Last week, Saudi Arabia said it was suspending oil shipments through the strait, on the main sea route from the Middle East to Europe, after Yemen's Iran-aligned Houthis attacked two ships in the waterway.
Saudi Arabia and Iran are in a three-year-old proxy war in Yemen, which lies on the eastern side of Bab al-Mandeb.
Yemen's Houthis, who have previously threatened to block the strait, said last week they had the naval capability to hit Saudi ports and other Red Sea targets.
Iran has not threatened to block Bab al-Mandeb but has said it would block the Strait of Hormuz, at the mouth of the Gulf, if it were prevented from exporting its own oil.
"If Iran will try to block the straits of Bab al-Mandeb, I am certain that it will find itself confronting an international coalition that will be determined to prevent this, and this coalition will also include all of Israel's military branches," Netanyahu said at a passing out parade for new naval officers in Haifa.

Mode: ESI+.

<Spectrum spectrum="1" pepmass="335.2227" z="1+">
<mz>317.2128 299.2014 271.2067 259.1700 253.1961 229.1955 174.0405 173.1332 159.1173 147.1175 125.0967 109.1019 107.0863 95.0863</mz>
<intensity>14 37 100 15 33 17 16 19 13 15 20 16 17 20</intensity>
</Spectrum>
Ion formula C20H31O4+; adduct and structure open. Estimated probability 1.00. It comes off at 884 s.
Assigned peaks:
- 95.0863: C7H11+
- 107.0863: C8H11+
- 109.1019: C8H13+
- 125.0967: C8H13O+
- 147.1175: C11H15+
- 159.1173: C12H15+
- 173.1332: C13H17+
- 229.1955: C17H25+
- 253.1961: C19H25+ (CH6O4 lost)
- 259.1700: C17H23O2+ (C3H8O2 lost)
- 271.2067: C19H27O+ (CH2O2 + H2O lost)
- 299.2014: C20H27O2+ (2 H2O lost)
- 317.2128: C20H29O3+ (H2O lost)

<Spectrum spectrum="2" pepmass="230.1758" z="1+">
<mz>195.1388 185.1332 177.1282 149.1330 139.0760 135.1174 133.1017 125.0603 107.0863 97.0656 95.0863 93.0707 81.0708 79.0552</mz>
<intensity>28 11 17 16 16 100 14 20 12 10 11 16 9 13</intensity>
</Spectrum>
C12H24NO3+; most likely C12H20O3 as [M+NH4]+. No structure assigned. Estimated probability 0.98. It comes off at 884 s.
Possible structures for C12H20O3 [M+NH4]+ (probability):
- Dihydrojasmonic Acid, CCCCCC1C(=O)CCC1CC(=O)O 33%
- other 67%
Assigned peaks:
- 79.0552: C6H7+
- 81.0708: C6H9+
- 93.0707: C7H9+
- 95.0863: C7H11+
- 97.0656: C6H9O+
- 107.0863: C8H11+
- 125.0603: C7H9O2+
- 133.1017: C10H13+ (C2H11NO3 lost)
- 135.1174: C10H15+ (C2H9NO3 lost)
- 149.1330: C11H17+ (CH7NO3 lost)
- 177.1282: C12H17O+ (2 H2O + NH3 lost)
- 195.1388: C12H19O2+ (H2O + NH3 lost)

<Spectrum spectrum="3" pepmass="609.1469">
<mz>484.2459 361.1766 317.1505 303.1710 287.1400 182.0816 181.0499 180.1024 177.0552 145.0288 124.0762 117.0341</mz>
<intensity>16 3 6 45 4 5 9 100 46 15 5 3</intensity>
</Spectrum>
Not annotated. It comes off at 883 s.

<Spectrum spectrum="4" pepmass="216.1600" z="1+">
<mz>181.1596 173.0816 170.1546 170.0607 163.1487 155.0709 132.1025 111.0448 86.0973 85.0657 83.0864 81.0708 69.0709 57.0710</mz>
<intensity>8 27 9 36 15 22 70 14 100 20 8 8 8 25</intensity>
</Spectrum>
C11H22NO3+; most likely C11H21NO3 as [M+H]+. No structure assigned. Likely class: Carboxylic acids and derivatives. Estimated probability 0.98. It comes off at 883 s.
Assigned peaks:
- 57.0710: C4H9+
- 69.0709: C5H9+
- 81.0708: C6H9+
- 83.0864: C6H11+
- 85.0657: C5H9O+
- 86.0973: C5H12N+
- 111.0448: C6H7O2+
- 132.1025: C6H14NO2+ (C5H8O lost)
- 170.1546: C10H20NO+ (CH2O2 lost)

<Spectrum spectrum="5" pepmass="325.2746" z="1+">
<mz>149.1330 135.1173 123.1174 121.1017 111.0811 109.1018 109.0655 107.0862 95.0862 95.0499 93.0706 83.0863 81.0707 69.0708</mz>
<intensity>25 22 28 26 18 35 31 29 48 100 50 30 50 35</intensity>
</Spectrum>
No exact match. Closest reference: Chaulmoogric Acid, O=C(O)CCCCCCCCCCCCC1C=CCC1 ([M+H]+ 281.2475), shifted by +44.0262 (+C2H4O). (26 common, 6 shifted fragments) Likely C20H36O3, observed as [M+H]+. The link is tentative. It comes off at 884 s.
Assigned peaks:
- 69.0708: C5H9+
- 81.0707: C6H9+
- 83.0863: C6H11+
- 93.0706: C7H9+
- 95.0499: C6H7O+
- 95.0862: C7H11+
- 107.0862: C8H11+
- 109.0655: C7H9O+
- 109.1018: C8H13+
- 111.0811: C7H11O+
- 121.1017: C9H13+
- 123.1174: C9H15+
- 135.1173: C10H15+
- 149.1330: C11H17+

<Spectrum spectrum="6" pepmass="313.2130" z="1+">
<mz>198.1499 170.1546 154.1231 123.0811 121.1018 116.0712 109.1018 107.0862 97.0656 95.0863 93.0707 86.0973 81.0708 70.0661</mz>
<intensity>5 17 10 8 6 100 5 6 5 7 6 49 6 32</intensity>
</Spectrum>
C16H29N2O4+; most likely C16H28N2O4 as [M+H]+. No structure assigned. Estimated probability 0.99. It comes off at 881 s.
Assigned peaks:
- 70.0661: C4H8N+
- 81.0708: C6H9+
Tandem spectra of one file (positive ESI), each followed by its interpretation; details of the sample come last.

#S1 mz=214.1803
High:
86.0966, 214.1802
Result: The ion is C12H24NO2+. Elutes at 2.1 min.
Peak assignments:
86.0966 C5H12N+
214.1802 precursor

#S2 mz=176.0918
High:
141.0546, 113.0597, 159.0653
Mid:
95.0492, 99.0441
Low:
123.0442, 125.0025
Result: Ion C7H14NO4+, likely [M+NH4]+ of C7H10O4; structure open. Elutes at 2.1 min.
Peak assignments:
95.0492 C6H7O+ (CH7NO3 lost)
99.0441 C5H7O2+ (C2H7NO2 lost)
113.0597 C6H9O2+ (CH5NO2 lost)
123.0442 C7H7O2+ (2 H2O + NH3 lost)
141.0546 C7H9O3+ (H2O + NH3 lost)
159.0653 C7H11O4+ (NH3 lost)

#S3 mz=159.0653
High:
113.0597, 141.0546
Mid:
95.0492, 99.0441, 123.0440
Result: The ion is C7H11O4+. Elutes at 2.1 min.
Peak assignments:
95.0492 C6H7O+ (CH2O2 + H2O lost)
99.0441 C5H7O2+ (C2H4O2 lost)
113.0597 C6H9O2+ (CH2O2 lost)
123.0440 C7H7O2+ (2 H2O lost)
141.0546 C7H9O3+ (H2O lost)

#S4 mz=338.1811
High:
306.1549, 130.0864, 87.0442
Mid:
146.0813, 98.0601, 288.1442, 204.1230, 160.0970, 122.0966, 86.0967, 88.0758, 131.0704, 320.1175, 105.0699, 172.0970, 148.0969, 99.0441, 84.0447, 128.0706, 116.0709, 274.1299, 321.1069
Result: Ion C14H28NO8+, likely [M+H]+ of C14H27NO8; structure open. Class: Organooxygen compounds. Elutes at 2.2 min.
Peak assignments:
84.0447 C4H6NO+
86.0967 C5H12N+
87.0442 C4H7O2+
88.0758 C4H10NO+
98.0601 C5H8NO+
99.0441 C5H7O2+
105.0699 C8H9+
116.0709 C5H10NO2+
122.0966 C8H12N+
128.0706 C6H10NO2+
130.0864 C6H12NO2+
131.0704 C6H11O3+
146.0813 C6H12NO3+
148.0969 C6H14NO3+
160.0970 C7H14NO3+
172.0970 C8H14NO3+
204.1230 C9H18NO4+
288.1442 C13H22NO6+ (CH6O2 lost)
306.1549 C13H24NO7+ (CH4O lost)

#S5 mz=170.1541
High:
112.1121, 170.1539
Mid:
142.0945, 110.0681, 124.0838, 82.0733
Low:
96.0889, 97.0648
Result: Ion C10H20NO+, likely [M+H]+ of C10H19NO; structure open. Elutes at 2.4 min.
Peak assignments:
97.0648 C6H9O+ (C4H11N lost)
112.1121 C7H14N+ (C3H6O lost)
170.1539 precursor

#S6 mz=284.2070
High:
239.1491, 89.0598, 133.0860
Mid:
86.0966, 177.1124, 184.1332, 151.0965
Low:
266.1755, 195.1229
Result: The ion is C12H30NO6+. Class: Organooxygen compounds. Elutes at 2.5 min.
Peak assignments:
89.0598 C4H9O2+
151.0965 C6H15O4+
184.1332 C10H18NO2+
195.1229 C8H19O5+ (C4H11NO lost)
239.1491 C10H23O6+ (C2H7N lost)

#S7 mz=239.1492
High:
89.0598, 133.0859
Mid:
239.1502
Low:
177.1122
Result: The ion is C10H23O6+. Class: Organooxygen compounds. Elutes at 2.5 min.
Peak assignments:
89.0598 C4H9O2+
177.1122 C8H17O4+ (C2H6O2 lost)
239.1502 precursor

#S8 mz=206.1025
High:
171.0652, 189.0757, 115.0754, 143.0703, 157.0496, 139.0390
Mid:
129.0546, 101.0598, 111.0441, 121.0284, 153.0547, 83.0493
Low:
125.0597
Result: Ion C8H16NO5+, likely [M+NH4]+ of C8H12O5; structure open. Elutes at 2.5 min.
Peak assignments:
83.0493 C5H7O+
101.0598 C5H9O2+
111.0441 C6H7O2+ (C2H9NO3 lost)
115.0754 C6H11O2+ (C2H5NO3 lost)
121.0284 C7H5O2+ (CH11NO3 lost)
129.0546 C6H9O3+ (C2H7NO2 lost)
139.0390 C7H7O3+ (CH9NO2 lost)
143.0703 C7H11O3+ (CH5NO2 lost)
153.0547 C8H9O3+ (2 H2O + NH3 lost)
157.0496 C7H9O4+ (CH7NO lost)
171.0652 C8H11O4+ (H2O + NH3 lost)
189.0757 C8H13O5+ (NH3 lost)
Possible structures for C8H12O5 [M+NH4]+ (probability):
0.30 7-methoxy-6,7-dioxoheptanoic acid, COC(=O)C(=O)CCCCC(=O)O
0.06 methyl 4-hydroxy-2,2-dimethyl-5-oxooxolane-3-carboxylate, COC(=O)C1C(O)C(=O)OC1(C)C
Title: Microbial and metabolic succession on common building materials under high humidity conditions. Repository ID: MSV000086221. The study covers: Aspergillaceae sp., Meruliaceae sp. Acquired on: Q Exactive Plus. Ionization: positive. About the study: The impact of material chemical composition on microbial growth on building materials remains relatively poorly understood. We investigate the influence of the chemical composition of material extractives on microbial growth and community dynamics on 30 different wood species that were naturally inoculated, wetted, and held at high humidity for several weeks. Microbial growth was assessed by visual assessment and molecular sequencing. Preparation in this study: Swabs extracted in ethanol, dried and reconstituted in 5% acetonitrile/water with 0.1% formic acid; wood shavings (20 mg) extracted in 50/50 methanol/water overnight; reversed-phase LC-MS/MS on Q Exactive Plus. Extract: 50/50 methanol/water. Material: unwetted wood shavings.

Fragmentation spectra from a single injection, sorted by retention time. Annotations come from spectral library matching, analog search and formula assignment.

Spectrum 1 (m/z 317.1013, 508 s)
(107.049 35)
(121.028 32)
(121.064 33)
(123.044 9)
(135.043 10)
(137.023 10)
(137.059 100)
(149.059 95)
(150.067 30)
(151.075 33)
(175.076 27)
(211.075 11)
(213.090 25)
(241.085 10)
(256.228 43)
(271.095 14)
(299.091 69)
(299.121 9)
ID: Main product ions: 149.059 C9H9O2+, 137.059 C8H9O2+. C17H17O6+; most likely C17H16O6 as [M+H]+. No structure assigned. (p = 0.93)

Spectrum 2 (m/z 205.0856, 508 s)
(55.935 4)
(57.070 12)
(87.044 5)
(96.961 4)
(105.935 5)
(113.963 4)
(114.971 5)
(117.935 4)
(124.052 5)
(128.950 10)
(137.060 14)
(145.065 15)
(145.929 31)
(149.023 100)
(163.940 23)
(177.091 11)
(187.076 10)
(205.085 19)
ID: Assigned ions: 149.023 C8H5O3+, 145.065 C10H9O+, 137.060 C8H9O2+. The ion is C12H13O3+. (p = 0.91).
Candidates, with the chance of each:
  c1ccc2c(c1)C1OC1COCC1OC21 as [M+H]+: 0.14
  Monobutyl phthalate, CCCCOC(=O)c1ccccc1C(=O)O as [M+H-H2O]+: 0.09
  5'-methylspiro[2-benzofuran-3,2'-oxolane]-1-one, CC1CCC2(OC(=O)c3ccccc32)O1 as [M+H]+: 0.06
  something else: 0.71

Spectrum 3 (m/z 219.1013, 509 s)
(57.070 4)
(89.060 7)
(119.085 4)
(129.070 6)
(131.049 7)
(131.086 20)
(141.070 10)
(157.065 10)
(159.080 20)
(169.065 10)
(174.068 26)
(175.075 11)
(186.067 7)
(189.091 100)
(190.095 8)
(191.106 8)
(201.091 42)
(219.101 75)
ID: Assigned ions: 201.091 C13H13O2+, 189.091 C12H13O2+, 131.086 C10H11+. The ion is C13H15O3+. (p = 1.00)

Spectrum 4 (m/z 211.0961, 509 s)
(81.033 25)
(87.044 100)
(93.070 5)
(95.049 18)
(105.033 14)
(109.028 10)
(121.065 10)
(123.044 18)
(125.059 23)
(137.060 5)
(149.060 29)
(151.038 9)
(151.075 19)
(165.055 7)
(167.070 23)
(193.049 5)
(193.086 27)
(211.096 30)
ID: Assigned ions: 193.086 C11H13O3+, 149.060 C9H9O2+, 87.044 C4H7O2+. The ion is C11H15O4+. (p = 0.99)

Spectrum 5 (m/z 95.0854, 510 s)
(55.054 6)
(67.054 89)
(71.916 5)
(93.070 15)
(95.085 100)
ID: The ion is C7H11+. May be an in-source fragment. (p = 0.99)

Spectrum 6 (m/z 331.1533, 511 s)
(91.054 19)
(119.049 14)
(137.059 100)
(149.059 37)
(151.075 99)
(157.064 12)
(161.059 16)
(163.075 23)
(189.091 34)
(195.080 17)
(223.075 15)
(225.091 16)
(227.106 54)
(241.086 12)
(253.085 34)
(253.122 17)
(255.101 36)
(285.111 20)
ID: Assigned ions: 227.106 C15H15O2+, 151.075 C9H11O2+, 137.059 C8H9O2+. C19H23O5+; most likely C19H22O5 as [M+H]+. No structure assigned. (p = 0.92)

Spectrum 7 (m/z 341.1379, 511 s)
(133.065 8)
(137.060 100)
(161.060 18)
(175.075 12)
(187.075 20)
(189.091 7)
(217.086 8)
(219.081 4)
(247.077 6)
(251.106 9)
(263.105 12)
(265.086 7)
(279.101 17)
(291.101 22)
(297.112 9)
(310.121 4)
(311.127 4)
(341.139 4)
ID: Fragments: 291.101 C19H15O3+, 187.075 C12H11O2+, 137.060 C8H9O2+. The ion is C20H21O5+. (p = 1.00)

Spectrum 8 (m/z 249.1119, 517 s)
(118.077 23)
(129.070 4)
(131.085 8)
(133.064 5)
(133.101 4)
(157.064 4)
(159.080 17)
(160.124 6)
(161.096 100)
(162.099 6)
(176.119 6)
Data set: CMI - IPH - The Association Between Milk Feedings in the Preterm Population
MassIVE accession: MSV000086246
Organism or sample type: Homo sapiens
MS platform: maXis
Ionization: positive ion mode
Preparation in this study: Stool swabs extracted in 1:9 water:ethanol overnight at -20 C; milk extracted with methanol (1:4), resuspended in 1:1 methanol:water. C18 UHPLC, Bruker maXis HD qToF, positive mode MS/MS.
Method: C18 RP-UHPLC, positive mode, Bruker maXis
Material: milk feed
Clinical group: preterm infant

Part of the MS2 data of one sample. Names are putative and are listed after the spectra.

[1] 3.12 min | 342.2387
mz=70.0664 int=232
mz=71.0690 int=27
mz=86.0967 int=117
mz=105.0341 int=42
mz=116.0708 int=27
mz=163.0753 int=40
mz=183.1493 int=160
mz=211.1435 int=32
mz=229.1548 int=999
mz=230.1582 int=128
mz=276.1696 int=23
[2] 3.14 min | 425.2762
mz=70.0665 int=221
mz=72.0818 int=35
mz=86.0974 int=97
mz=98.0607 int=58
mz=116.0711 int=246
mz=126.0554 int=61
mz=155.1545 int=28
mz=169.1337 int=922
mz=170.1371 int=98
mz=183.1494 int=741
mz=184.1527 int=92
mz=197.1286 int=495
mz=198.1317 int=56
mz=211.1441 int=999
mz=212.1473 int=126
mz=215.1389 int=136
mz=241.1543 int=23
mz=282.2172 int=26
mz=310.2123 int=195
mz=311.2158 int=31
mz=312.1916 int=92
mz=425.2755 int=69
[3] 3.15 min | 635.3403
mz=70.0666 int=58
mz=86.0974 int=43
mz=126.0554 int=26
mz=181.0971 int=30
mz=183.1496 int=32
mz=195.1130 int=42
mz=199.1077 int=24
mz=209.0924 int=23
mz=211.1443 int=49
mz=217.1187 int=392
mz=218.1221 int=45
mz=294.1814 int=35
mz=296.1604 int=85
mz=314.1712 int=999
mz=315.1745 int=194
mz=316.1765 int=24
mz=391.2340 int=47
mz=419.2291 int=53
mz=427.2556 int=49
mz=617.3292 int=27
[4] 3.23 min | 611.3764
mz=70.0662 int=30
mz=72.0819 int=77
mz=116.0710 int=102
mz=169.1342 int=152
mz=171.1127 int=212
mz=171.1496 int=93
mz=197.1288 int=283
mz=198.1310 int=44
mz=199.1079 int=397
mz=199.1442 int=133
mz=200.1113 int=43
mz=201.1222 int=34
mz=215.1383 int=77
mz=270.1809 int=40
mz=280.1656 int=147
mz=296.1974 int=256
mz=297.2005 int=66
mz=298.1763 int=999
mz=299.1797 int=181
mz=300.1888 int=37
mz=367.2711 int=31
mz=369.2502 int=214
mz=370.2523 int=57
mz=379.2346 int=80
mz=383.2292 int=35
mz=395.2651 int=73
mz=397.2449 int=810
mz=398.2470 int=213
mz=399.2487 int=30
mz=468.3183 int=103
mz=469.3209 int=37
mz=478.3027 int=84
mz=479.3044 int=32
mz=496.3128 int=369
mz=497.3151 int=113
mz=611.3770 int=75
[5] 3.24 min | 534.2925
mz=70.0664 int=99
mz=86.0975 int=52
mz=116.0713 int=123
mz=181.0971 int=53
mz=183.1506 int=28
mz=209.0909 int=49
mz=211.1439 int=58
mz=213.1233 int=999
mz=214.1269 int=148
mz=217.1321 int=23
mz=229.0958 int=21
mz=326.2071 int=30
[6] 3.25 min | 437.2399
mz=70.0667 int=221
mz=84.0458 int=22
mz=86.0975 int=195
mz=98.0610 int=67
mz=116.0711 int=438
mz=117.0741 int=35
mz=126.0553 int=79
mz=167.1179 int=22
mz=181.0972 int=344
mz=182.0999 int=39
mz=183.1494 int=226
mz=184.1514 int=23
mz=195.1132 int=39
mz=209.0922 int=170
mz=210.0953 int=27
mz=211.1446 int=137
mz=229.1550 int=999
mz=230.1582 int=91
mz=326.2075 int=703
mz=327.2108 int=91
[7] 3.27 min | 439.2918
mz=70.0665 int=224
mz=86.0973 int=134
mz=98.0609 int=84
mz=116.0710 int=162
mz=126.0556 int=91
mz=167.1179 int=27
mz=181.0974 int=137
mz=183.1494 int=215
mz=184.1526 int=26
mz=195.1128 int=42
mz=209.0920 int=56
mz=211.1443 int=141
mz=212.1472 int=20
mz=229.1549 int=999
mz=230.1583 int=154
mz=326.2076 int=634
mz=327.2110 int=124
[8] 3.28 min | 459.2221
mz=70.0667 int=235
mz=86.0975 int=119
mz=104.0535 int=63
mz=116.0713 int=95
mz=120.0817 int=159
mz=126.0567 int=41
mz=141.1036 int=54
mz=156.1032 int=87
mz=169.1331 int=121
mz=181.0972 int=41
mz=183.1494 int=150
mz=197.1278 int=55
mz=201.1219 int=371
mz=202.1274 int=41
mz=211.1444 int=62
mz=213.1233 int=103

Defence Minister Avigdor Lieberman said in a separate speech at the event that Israel had "recently heard of threats to harm Israeli ships in the Red Sea." He gave no further details.
Ships bound for Israel, mainly from Asia, pass through the waterway to Eilat, or continue through the Suez Canal to the Mediterranean Sea. Ships bound for Jordan's Aqaba port and for some Saudi destinations must also pass through the strait.
Bab al-Mandeb is 29 km (18 miles) wide, making hundreds of ships potentially an easy target. The U.S. Energy Information Administration said an estimated 4.8 million barrels per day of crude oil and products flowed through it in 2016.
Israel has attacked Iranian forces in Syria and has insisted that they leave Syria completely. They have withdrawn to a distance of 85 km (53 miles) from the Israeli-occupied Golan Heights, Russia's special envoy to Syria said on Wednesday.
(This story corrects to place Yemen on the eastern side of Bab al-Mandeb strait, not to its south)
(Writing by Ori Lewis; Editing by Robin Pomeroy)